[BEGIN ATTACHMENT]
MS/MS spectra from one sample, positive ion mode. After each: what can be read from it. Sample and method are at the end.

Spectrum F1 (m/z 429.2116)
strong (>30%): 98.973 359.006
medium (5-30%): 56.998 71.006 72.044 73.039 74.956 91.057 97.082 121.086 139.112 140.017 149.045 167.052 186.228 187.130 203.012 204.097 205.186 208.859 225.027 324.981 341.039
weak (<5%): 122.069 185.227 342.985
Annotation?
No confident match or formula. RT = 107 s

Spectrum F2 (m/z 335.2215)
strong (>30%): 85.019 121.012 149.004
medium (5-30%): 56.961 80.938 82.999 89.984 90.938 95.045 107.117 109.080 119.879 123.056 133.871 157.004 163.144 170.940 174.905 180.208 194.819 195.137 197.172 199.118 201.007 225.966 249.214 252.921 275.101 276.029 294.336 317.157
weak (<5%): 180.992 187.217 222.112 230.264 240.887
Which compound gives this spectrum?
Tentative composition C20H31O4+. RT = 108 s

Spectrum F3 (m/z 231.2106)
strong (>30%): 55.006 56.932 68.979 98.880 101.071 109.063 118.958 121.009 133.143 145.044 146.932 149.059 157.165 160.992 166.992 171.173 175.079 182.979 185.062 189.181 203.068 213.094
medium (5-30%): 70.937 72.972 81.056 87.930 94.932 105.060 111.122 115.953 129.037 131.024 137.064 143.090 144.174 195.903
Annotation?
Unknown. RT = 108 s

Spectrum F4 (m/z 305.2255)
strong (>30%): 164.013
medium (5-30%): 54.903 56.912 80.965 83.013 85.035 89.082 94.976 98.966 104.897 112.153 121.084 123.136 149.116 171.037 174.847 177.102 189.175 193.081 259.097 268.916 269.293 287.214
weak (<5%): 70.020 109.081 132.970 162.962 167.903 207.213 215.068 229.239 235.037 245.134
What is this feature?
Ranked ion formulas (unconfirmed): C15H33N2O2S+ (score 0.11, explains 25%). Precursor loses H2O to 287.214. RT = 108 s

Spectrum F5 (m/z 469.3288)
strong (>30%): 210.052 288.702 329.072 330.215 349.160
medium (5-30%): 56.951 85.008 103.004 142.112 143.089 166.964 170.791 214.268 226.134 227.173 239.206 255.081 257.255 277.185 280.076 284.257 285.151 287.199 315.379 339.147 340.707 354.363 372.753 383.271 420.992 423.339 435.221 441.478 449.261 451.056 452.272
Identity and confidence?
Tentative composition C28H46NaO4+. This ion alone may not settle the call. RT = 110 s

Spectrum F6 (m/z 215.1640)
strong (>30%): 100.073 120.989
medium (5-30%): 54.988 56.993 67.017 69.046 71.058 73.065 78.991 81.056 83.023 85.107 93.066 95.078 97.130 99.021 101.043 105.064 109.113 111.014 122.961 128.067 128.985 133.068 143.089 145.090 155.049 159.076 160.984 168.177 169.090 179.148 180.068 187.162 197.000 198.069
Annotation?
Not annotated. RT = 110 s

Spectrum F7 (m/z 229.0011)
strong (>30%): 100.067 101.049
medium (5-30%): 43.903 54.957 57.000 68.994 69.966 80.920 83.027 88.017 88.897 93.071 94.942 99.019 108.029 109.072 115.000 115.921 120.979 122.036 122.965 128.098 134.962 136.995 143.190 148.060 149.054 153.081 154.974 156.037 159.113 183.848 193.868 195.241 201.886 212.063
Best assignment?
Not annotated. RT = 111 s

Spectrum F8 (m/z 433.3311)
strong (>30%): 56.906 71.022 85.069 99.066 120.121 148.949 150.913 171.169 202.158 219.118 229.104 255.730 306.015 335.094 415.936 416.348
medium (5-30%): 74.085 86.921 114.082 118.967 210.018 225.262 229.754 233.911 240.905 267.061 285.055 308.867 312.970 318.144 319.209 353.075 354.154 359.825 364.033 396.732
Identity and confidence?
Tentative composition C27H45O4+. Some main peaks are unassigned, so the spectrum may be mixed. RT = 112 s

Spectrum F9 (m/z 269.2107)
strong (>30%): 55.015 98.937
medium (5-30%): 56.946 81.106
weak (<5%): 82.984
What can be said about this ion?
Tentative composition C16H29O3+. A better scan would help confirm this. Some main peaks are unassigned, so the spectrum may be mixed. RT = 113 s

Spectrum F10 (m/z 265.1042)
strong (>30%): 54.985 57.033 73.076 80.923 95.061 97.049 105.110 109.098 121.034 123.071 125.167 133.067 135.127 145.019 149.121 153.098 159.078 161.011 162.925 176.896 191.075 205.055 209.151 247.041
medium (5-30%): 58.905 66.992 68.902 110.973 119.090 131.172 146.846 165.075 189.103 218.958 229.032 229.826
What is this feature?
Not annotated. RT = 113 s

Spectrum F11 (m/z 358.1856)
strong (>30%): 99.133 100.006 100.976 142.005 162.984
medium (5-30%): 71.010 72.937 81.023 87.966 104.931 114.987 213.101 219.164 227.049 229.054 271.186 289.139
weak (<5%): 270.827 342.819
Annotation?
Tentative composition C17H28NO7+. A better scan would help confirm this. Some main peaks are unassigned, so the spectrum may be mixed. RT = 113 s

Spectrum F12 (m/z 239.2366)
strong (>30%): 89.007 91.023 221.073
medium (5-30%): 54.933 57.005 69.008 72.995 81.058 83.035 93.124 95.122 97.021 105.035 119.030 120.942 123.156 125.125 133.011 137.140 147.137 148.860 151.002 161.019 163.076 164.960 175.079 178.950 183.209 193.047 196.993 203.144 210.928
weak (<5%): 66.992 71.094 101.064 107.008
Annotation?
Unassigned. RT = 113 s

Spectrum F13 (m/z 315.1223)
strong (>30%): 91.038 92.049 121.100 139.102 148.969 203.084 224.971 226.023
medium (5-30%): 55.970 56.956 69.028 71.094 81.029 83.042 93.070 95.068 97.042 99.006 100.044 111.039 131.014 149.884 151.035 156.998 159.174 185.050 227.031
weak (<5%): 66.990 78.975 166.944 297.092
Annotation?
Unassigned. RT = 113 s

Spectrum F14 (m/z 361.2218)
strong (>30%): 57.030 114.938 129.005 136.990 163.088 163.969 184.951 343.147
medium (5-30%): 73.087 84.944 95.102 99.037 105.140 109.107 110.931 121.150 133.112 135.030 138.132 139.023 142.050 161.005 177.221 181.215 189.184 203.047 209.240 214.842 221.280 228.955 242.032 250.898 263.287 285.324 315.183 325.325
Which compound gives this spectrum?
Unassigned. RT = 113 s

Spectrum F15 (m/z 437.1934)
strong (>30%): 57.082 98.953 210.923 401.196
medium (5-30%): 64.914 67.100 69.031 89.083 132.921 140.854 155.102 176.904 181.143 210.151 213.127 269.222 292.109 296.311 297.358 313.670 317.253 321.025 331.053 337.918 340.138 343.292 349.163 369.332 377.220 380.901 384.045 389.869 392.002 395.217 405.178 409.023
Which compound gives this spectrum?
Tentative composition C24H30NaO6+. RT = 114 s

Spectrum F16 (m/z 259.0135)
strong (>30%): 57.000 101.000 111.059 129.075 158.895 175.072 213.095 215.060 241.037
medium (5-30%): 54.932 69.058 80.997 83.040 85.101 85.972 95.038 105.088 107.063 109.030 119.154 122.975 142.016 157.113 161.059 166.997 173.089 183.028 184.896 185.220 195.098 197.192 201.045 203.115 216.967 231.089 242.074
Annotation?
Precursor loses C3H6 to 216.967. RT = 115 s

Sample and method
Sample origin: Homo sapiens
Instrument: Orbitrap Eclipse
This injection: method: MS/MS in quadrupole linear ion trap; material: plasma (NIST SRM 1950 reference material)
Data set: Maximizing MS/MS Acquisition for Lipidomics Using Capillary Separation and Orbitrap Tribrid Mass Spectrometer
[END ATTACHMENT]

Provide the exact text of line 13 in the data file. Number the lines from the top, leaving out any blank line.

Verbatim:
Tentative composition C20H31O4+. RT = 108 s